Stereotype or Generalization?

August 3, 2017

 

Let’s discuss the difference between stereotype and generalization.  Stereotype is when you react to an individual or group in a certain way based on your values, how you were raised, or your association with a particular group based on education, geographical area, or socio-economic background among others.  A generalization is your reaction to an individual or group based on your past experience with an individual or group.

A few weeks back, we viewed the clip from Up in the Air:

Click here to view

Is George Clooney’s character racist as his young traveling companion expresses?  He says he learned from his mother to stereotype.  He says, “It’s faster”.  His response to the various people in the security line were generalizations.  They was likely based on his past experience.  He likely noticed that many times, the line with mostly Asians tended to go faster.  So he generalized.  Generalizations can help us.  They can protect us.  But they can also set us up to distance ourselves from people or groups that we don’t need to distance ourselves from.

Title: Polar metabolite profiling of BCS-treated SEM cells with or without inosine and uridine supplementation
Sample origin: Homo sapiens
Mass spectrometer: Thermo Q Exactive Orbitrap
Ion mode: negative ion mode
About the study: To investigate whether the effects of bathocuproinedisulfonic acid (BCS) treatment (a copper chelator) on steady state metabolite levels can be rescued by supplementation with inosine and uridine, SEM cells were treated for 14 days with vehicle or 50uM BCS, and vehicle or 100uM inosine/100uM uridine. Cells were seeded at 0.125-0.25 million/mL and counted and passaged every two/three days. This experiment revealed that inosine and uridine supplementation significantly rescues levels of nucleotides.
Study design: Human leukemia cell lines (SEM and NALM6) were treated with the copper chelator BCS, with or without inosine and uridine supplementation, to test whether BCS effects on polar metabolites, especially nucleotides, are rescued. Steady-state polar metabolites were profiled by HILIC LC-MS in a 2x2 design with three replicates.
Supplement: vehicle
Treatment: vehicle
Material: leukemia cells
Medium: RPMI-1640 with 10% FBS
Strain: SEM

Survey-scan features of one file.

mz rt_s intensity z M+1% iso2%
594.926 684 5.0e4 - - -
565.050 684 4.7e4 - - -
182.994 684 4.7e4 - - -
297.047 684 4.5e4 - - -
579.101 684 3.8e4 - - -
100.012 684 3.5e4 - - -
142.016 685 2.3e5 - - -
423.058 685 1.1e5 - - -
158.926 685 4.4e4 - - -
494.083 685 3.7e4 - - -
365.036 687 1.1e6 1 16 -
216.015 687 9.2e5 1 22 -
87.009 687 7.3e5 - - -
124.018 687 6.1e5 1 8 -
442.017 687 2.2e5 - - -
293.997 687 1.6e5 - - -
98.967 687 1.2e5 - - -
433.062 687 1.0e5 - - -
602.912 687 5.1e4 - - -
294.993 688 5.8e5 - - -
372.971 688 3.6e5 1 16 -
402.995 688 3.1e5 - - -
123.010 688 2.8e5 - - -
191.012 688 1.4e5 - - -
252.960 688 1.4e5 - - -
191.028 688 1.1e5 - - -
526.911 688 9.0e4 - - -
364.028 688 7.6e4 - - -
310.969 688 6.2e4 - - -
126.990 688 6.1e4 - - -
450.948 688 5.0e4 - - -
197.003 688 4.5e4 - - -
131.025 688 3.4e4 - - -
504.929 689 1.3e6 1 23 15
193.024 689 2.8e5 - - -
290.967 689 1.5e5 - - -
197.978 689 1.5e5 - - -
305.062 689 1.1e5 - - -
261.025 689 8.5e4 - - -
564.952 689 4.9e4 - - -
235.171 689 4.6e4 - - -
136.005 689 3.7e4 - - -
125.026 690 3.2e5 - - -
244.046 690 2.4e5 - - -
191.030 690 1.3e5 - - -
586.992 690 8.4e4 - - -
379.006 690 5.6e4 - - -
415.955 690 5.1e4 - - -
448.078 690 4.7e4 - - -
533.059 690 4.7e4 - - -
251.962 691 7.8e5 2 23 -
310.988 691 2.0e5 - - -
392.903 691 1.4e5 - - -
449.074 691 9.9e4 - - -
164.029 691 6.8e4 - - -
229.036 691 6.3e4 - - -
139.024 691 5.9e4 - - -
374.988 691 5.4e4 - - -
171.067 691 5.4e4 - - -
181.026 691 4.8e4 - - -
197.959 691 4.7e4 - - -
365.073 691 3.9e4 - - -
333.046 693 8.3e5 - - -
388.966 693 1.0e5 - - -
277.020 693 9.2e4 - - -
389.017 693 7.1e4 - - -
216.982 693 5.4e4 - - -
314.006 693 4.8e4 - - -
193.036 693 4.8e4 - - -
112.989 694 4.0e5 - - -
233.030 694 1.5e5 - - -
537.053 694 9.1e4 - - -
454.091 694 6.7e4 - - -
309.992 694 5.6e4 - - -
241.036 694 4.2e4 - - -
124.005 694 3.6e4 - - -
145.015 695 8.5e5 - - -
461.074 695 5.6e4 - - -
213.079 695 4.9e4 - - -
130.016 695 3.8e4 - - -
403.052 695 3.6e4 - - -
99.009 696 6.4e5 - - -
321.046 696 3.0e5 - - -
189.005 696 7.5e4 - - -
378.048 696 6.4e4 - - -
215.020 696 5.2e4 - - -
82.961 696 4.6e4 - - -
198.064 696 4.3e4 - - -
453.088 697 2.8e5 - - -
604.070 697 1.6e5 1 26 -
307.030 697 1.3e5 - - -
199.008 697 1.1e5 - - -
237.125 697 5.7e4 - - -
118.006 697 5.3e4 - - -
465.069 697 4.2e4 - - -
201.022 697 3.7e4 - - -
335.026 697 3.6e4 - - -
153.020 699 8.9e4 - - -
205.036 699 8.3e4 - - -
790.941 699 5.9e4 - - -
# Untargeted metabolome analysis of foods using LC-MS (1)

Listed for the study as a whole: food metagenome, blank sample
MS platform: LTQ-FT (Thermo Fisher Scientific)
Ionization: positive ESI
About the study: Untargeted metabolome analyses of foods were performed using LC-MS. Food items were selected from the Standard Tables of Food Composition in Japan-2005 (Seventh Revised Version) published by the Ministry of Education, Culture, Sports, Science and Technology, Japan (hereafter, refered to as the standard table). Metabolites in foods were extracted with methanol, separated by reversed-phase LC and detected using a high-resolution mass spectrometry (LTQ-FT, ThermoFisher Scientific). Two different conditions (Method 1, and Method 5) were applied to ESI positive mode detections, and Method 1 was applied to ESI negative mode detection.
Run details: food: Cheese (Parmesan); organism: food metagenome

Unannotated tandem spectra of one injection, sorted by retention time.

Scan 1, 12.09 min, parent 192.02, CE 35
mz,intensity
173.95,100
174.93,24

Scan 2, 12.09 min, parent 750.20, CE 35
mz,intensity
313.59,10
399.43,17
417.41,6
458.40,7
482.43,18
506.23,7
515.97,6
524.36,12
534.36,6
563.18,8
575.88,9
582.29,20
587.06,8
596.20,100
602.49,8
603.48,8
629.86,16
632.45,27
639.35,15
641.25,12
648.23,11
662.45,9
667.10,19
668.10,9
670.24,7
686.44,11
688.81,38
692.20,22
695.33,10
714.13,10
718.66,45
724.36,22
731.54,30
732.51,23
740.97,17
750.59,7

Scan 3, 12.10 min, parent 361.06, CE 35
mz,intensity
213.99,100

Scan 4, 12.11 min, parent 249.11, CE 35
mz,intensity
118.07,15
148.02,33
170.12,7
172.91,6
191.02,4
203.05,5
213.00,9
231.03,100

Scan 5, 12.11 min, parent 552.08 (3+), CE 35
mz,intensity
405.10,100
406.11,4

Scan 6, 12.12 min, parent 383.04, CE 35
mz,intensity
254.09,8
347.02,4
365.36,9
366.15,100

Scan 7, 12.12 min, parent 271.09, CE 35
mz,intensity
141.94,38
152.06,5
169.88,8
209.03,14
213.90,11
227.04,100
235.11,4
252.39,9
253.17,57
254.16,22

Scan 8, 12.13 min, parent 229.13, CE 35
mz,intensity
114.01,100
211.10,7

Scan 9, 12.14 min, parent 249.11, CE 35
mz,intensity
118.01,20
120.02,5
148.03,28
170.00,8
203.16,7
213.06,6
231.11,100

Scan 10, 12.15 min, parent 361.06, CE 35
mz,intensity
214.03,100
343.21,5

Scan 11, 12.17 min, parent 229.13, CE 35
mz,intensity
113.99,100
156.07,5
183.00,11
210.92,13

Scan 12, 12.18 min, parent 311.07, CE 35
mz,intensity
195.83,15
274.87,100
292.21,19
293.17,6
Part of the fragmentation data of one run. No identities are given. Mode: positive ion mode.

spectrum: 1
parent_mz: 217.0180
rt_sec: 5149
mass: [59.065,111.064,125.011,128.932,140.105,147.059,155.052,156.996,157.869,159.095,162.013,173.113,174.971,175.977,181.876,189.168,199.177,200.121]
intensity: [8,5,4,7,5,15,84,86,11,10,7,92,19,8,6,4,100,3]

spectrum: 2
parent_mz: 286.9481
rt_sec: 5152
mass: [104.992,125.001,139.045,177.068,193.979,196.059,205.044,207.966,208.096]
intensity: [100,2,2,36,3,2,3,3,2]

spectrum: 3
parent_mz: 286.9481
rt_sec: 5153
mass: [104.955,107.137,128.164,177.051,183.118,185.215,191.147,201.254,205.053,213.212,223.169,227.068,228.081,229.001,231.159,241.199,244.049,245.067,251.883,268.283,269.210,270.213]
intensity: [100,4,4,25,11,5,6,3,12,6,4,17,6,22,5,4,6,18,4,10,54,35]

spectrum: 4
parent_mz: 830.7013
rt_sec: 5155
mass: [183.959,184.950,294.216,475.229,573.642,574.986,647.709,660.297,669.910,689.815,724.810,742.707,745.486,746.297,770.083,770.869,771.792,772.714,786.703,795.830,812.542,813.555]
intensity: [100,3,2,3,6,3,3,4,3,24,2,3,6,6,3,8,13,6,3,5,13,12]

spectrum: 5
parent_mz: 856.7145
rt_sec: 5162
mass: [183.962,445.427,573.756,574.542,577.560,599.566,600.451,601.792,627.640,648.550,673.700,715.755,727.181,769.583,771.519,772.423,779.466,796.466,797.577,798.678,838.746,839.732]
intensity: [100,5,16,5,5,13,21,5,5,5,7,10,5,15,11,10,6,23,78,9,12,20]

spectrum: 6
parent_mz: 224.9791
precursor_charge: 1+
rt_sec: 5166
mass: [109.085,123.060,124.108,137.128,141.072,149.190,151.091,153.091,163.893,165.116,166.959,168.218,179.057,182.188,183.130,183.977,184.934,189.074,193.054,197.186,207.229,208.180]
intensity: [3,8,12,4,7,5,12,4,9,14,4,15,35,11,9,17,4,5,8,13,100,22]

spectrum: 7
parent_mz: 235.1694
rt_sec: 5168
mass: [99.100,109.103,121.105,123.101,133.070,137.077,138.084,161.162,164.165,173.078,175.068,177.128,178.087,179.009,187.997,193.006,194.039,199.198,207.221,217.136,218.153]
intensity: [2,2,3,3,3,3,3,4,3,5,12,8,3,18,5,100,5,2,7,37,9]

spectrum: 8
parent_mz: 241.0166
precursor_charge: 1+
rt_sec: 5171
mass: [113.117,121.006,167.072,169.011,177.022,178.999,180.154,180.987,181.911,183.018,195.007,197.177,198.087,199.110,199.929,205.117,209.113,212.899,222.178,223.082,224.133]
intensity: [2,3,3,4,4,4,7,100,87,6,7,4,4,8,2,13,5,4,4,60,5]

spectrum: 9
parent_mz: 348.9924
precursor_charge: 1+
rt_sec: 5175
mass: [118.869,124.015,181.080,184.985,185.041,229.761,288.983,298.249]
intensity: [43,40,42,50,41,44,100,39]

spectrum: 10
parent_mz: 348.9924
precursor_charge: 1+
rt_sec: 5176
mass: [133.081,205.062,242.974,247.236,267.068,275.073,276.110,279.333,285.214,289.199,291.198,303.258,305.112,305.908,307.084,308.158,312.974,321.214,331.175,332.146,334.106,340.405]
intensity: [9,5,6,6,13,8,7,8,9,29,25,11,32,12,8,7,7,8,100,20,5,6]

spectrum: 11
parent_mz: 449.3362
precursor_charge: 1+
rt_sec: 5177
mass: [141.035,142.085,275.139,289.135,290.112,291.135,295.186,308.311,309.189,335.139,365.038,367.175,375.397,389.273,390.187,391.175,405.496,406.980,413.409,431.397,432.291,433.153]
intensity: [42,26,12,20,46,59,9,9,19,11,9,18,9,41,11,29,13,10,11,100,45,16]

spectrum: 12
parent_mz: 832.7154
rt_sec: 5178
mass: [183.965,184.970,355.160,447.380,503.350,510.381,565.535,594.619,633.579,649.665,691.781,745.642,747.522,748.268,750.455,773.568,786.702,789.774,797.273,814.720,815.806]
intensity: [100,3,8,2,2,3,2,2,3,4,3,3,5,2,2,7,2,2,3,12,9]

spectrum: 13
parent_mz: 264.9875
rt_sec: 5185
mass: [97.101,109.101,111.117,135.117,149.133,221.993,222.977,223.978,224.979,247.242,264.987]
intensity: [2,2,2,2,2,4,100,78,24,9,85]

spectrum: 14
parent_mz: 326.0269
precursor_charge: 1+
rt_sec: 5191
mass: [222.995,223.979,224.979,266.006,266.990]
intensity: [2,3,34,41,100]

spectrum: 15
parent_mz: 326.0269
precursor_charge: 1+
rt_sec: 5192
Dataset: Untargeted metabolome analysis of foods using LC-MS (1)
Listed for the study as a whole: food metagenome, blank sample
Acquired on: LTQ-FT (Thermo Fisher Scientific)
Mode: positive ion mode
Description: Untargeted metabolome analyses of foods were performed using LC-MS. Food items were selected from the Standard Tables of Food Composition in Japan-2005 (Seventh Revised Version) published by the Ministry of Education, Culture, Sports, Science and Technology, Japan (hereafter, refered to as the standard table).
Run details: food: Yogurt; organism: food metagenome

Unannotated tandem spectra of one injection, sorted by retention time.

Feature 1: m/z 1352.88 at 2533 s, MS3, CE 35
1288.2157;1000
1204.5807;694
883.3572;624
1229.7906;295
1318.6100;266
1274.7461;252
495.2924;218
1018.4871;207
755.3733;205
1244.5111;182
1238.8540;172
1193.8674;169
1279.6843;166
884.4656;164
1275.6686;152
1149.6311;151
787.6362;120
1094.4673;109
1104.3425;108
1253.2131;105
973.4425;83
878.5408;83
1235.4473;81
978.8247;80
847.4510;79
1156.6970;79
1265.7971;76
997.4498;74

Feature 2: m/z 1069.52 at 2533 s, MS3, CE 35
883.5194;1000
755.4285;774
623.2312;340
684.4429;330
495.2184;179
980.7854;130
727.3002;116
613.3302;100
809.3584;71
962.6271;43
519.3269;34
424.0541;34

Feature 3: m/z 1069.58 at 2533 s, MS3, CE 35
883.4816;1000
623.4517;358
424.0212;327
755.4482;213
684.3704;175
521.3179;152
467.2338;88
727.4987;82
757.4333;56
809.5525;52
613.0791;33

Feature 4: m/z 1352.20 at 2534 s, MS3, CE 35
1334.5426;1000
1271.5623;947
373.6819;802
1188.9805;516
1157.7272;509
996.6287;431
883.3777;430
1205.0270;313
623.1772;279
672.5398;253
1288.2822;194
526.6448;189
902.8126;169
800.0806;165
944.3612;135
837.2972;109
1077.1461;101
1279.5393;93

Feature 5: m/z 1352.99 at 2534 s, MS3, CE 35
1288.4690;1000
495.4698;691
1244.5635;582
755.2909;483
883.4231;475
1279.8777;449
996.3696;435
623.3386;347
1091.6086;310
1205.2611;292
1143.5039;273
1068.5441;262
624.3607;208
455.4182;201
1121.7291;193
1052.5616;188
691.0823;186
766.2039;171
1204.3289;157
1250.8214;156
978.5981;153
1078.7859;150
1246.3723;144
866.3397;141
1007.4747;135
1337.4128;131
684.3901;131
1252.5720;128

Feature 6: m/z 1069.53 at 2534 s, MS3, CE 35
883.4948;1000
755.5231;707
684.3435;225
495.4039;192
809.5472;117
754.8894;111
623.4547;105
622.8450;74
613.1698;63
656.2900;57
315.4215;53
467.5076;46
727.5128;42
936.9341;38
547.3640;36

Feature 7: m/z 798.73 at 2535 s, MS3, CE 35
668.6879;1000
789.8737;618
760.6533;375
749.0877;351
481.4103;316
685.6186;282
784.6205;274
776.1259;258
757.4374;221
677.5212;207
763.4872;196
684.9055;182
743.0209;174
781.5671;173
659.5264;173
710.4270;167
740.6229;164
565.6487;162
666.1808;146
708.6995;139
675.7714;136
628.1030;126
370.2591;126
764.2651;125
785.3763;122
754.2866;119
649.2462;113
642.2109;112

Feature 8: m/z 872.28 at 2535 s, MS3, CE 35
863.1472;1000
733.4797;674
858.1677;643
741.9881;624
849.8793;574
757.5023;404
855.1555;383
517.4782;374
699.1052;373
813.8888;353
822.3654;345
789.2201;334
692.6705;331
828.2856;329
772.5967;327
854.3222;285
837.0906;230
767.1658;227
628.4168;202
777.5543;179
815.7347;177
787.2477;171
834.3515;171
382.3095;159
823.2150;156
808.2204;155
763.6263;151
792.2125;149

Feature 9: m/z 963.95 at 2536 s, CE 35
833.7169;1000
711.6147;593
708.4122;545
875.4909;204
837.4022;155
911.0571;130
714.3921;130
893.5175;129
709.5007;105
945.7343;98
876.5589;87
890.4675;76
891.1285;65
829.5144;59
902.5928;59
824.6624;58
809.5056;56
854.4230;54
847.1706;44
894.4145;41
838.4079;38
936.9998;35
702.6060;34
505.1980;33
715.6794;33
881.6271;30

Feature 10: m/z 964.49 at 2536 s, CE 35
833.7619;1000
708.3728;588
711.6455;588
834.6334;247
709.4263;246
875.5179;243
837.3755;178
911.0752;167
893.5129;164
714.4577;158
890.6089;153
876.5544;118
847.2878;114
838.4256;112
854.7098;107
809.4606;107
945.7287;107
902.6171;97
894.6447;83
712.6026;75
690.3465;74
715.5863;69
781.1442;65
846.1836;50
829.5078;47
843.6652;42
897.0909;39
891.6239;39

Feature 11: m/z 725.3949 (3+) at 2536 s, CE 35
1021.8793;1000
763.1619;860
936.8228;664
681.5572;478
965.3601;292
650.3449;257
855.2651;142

If you were in line at an ATM and the following people were behind you, how would you react to each?

The first one is a Caucasian, male, biker in full regalia, covered with tattoos, wearing dark sunglasses and has a scowl on his face.  The second is a well-groomed, middle-aged, African American man in a suit on a phone call.  The third person is a young, Caucasian man listening to music in headphones, dressed in the latest Hip Hop fashion, baggy pants, ball cap, sunglasses, and lots of bling.  The fourth person is an elegant Hispanic woman in a business suit.  The fifth person is a Caucasian woman dressed in a maid uniform.

What if you changed their race, age, ethnicity, gender, or clothing?  Would your reaction be different?

What comes into your mind when I say the following?:

Female project manager

Minority Contractor

African American Male Project Executive

Indian Female Structural Engineer

Chinese Male Plumbing Contractor

Female Engineer

Pakistani Male Estimator

Grey-haired Engineer

Are there positive and negative generalizations and stereotypes that come into your mind?

How do these mental models affect your interactions with these folks?  Have you generalized to the point where you don’t give the individual a fair shake?